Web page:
Water Protectors at Standing Rock, drawing from long traditions of resistance, used Indigenous sovereignty and mutual aid networks based on kinship as bulwarks against oil pipelines, state violence, and environmental colonialism. These two elements have helped shield Indigenous nations from the COVID-19 pandemic, but as the fossil fuel industry exploits the crisis to expand pipeline projects renewed struggle is more vital than ever.
Nick Estes and Kim Tallbear lead a virtual teach-in on what lessons today’s activists can learn from these traditions of resistance.
Nick Estes is a citizen of the Lower Brule Sioux Tribe. He is an Assistant Professor in the American Studies Department at the University of New Mexico. In 2014, he co-founded The Red Nation, an Indigenous resistance organization. For 2017-2018, Estes was the American Democracy Fellow at the Charles Warren Center for Studies in American History at Harvard University. Estes is the author of the book Our History Is the Future: Standing Rock Versus the Dakota Access Pipeline, and the Long Tradition of Indigenous Resistance and he co-edited Standing with Standing Rock: Voices from the #NoDAPL Movement, which draws together more than thirty contributors, including leaders, scholars, and activists of the Standing Rock movement. Estes’ journalism and writing is also featured in the Intercept, Jacobin, Indian Country Today, The Funambulist Magazine, and High Country News.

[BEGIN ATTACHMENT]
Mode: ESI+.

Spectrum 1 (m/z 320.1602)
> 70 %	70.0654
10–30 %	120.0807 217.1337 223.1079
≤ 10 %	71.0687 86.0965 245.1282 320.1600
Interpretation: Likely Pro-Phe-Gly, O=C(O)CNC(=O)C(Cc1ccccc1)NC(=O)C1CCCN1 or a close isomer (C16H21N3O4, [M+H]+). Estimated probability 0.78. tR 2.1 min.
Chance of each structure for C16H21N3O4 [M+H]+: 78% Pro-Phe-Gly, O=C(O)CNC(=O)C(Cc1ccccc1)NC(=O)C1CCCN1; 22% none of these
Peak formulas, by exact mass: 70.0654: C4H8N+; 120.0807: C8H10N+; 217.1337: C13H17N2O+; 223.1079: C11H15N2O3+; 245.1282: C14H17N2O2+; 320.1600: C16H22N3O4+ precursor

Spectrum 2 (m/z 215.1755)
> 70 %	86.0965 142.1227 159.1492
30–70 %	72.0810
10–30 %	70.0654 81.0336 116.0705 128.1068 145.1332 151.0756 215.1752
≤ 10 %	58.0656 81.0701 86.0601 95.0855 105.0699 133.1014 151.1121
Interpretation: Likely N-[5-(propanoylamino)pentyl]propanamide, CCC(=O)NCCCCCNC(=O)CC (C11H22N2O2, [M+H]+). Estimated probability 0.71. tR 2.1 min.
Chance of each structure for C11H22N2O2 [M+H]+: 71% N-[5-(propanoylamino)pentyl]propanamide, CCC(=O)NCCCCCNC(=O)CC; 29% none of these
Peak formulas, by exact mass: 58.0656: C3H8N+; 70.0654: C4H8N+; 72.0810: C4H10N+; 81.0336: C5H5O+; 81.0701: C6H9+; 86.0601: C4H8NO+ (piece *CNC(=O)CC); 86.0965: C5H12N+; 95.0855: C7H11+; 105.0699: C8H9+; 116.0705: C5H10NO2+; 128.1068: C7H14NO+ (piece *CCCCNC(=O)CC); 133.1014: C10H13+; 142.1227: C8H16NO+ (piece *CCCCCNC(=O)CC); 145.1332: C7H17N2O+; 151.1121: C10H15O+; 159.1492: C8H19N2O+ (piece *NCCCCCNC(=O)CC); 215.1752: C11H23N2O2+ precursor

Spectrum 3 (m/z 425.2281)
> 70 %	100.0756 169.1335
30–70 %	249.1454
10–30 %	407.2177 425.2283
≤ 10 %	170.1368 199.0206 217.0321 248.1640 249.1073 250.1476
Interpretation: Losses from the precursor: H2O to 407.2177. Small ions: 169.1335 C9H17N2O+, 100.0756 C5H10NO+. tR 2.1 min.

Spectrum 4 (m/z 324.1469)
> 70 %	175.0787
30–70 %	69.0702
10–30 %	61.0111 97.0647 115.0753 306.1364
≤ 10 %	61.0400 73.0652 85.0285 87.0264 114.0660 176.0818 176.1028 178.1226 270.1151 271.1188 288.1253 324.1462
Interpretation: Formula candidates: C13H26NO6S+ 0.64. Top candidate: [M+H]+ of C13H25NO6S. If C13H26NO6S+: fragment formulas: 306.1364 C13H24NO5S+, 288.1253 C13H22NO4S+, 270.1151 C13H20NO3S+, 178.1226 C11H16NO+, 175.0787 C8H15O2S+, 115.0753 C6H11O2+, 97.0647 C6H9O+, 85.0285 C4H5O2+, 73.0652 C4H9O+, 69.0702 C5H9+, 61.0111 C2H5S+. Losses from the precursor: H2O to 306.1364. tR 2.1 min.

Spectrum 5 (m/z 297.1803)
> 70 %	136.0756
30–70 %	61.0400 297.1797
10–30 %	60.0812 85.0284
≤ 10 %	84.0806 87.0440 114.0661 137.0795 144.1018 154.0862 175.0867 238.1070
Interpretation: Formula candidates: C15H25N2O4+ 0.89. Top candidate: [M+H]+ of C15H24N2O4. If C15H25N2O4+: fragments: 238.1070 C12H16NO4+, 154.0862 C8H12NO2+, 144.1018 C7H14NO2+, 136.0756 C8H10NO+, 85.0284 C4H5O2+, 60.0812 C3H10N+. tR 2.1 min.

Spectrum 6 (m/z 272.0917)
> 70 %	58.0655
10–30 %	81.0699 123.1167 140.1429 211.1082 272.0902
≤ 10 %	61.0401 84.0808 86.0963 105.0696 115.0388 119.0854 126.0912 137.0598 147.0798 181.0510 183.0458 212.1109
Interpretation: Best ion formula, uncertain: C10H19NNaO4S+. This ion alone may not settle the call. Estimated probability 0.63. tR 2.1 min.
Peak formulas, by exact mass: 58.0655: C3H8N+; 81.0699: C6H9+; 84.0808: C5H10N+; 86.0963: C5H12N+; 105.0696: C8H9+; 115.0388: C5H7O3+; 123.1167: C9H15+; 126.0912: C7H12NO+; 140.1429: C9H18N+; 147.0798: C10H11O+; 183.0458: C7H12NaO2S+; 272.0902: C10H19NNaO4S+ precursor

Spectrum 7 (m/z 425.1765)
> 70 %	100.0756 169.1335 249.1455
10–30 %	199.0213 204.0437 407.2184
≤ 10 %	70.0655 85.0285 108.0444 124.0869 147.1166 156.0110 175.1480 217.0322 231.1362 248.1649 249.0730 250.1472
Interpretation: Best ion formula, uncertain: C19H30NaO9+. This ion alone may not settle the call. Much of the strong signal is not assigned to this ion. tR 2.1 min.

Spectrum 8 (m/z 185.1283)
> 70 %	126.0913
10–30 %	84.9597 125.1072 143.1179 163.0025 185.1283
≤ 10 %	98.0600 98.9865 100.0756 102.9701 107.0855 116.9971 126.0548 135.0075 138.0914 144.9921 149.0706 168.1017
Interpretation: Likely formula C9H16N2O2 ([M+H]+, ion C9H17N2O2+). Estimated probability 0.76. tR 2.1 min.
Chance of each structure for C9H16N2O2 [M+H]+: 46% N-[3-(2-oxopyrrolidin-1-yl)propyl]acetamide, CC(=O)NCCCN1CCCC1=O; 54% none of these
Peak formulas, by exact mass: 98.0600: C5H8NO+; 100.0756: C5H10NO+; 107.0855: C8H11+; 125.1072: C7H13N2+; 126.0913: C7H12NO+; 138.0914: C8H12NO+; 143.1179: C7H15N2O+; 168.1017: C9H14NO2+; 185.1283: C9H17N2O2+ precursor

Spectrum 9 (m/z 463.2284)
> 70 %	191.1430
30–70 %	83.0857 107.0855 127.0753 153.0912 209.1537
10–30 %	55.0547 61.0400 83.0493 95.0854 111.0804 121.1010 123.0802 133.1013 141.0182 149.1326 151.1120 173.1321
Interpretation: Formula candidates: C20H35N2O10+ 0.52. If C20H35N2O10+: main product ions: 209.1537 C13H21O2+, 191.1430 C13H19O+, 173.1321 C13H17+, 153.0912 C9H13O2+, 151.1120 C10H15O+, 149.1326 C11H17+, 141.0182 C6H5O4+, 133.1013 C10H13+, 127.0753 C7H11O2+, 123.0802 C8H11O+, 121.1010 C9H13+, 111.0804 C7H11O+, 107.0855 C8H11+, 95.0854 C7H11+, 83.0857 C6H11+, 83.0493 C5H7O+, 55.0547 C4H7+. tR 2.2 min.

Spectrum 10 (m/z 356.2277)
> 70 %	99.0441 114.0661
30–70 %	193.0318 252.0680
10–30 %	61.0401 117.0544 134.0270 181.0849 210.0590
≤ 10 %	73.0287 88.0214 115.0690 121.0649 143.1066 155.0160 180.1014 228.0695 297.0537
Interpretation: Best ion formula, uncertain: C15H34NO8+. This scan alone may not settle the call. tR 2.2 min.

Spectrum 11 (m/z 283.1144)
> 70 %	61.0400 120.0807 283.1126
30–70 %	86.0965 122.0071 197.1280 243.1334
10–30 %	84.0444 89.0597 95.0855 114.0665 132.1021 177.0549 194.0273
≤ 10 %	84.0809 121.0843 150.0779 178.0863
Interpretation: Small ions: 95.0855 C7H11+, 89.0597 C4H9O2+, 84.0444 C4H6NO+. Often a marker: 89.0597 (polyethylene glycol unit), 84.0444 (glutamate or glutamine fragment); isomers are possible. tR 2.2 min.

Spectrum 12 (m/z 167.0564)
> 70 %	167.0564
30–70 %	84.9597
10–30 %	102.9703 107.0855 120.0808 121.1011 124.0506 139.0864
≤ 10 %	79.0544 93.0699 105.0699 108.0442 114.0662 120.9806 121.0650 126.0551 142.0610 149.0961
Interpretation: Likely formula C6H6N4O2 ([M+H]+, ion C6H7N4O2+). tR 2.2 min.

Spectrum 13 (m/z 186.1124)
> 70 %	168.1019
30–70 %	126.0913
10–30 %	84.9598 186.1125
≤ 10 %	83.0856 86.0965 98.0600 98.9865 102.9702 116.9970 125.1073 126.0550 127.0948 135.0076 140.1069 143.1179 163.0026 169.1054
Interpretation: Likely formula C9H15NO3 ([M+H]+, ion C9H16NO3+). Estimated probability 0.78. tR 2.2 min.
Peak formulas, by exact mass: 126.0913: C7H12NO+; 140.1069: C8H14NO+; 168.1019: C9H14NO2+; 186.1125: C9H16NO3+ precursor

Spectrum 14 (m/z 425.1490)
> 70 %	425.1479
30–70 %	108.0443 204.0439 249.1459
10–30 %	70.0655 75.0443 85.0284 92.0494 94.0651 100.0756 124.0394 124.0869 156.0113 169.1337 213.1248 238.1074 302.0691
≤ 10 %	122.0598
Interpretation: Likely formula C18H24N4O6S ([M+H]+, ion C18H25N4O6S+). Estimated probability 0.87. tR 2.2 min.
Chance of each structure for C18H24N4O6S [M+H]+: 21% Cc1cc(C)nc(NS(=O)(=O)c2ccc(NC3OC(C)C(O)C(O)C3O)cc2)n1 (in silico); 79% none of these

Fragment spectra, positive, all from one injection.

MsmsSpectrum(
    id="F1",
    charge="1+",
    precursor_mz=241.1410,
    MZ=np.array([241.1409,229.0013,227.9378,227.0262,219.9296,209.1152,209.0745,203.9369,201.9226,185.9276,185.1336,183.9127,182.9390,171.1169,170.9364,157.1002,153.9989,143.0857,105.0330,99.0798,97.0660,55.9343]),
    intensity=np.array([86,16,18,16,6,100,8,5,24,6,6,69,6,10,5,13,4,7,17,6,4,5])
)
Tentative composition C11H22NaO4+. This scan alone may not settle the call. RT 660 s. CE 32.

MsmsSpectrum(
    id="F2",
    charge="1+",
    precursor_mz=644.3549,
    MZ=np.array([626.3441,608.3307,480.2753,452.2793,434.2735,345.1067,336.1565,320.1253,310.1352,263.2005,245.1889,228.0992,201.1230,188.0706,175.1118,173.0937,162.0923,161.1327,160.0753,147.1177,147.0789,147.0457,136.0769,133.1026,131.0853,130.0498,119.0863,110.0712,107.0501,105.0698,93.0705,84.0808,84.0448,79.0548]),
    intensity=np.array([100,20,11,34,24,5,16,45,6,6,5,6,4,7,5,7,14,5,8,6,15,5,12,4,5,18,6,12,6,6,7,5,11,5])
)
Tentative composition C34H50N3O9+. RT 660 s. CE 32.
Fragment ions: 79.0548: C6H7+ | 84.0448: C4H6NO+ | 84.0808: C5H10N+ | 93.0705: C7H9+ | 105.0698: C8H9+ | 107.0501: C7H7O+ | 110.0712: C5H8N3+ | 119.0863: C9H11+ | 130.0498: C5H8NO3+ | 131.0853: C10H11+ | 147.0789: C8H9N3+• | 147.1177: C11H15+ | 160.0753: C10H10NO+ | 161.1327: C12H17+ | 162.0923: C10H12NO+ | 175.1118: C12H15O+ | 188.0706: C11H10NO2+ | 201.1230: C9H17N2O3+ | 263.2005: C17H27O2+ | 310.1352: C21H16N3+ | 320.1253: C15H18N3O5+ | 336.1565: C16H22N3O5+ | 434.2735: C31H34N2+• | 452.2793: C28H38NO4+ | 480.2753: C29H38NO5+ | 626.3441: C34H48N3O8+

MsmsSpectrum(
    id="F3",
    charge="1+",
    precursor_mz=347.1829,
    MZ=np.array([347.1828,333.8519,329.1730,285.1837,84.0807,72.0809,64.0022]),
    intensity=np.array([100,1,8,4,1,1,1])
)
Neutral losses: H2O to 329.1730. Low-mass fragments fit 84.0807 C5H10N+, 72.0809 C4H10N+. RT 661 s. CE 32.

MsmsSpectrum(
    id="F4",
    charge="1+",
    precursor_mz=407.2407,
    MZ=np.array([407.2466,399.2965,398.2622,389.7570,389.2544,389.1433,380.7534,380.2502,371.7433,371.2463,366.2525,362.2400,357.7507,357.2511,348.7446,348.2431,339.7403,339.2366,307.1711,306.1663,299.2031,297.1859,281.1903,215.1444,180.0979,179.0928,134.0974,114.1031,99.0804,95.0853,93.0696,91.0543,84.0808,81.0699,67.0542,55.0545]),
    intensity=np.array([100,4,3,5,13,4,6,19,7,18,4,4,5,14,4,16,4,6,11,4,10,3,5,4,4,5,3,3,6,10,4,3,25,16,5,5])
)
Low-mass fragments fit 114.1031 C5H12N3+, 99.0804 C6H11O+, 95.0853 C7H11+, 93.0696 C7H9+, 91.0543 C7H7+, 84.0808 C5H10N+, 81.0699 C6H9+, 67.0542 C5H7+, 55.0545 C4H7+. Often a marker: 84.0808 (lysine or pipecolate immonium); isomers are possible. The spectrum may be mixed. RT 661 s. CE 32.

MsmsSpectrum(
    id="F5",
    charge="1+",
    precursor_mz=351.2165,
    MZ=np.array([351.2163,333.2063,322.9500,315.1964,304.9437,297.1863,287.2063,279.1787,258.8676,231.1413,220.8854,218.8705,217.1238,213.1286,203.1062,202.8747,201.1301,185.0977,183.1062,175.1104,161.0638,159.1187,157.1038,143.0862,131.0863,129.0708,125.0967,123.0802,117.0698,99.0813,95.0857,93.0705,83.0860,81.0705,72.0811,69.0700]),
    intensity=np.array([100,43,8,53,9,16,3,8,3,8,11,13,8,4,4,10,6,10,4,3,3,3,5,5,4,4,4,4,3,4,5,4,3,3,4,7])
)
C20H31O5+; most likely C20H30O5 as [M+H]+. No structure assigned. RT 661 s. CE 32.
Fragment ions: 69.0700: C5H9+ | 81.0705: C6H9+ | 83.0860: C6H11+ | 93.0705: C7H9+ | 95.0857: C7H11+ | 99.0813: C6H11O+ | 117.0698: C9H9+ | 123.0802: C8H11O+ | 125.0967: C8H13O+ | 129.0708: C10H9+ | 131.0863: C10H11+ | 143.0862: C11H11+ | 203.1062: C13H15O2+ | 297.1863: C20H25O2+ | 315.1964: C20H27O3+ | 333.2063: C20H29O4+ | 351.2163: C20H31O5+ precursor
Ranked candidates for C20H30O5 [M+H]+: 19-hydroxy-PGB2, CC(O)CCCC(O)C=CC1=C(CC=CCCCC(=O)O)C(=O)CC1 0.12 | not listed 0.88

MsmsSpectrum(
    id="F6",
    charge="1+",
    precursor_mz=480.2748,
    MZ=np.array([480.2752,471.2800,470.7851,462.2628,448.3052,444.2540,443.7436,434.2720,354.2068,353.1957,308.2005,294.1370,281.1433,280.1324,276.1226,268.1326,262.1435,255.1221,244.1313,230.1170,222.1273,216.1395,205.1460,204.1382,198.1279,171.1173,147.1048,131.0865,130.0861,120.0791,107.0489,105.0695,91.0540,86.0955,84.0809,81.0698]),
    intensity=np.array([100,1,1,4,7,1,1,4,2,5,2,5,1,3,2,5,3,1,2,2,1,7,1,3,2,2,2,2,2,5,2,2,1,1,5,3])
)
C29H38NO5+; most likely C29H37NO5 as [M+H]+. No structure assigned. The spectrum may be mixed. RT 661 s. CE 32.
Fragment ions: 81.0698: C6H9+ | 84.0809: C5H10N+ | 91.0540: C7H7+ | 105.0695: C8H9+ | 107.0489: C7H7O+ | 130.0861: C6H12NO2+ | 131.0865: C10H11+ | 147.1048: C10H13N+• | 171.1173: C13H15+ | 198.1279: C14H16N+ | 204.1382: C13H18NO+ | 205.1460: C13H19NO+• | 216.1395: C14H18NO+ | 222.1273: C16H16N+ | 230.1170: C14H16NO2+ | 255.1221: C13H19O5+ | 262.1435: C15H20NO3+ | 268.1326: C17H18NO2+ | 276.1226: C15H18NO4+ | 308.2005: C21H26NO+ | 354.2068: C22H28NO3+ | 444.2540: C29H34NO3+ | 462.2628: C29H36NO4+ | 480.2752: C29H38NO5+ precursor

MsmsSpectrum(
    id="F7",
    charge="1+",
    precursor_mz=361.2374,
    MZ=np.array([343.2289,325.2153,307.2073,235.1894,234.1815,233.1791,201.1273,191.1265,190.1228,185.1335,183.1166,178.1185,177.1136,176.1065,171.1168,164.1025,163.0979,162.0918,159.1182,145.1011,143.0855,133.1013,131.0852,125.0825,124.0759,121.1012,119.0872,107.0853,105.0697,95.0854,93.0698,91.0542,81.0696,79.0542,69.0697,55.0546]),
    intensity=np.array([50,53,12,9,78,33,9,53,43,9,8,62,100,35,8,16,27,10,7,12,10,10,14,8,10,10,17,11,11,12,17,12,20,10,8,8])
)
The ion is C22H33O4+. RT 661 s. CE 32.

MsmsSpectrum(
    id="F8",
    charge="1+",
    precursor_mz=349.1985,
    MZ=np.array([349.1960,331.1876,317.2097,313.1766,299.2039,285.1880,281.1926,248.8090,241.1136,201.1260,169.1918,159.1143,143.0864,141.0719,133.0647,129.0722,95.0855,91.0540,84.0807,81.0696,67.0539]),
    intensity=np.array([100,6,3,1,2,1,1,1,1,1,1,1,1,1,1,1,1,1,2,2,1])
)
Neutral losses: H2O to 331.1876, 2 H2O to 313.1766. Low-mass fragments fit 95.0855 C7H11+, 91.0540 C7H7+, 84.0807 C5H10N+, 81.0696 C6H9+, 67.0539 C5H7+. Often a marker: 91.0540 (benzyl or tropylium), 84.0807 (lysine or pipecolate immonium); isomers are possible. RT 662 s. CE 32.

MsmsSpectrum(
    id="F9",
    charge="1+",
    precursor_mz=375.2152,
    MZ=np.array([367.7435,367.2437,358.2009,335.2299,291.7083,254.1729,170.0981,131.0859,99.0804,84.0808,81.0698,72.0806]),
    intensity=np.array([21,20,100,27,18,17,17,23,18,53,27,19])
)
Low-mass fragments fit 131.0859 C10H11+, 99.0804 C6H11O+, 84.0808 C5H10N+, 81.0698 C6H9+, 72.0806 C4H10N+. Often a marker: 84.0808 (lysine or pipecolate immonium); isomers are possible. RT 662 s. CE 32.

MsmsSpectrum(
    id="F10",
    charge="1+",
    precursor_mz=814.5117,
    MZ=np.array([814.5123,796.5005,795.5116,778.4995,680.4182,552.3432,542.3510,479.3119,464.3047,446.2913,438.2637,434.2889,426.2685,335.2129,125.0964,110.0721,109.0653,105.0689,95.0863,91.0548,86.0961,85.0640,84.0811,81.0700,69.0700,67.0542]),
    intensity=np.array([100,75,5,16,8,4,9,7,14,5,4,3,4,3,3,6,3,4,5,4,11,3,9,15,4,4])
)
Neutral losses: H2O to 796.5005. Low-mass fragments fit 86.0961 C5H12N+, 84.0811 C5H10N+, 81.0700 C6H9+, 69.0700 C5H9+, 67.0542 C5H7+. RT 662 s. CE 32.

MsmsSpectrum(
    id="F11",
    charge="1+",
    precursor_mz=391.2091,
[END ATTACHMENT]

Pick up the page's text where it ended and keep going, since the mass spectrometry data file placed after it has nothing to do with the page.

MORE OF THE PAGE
Kim TallBear is Associate Professor, Faculty of Native Studies, University of Alberta, and Canada Research Chair in Indigenous Peoples, Technoscience & Environment. She is building a research hub in Indigenous Science, Technology, and Society. Follow them at www.IndigenousSTS.com and @indigenous_sts. TallBear is author of Native American DNA: Tribal Belonging and the False Promise of Genetic Science. Her Indigenous STS work recently turned to also address decolonial and Indigenous sexualities. She founded a University of Alberta arts-based research lab and co-produces the sexy storytelling show, Tipi Confessions, sparked by the popular Austin, Texas show, Bedpost Confessions. Building on lessons learned with geneticists about how race categories get settled, TallBear is working on a book that interrogates settler-colonial commitments to settlement in place, within disciplines, and within monogamous, state-sanctioned marriage. She is a citizen of the Sisseton-Wahpeton Oyate in South Dakota. She tweets @KimTallBear and @CriticalPoly.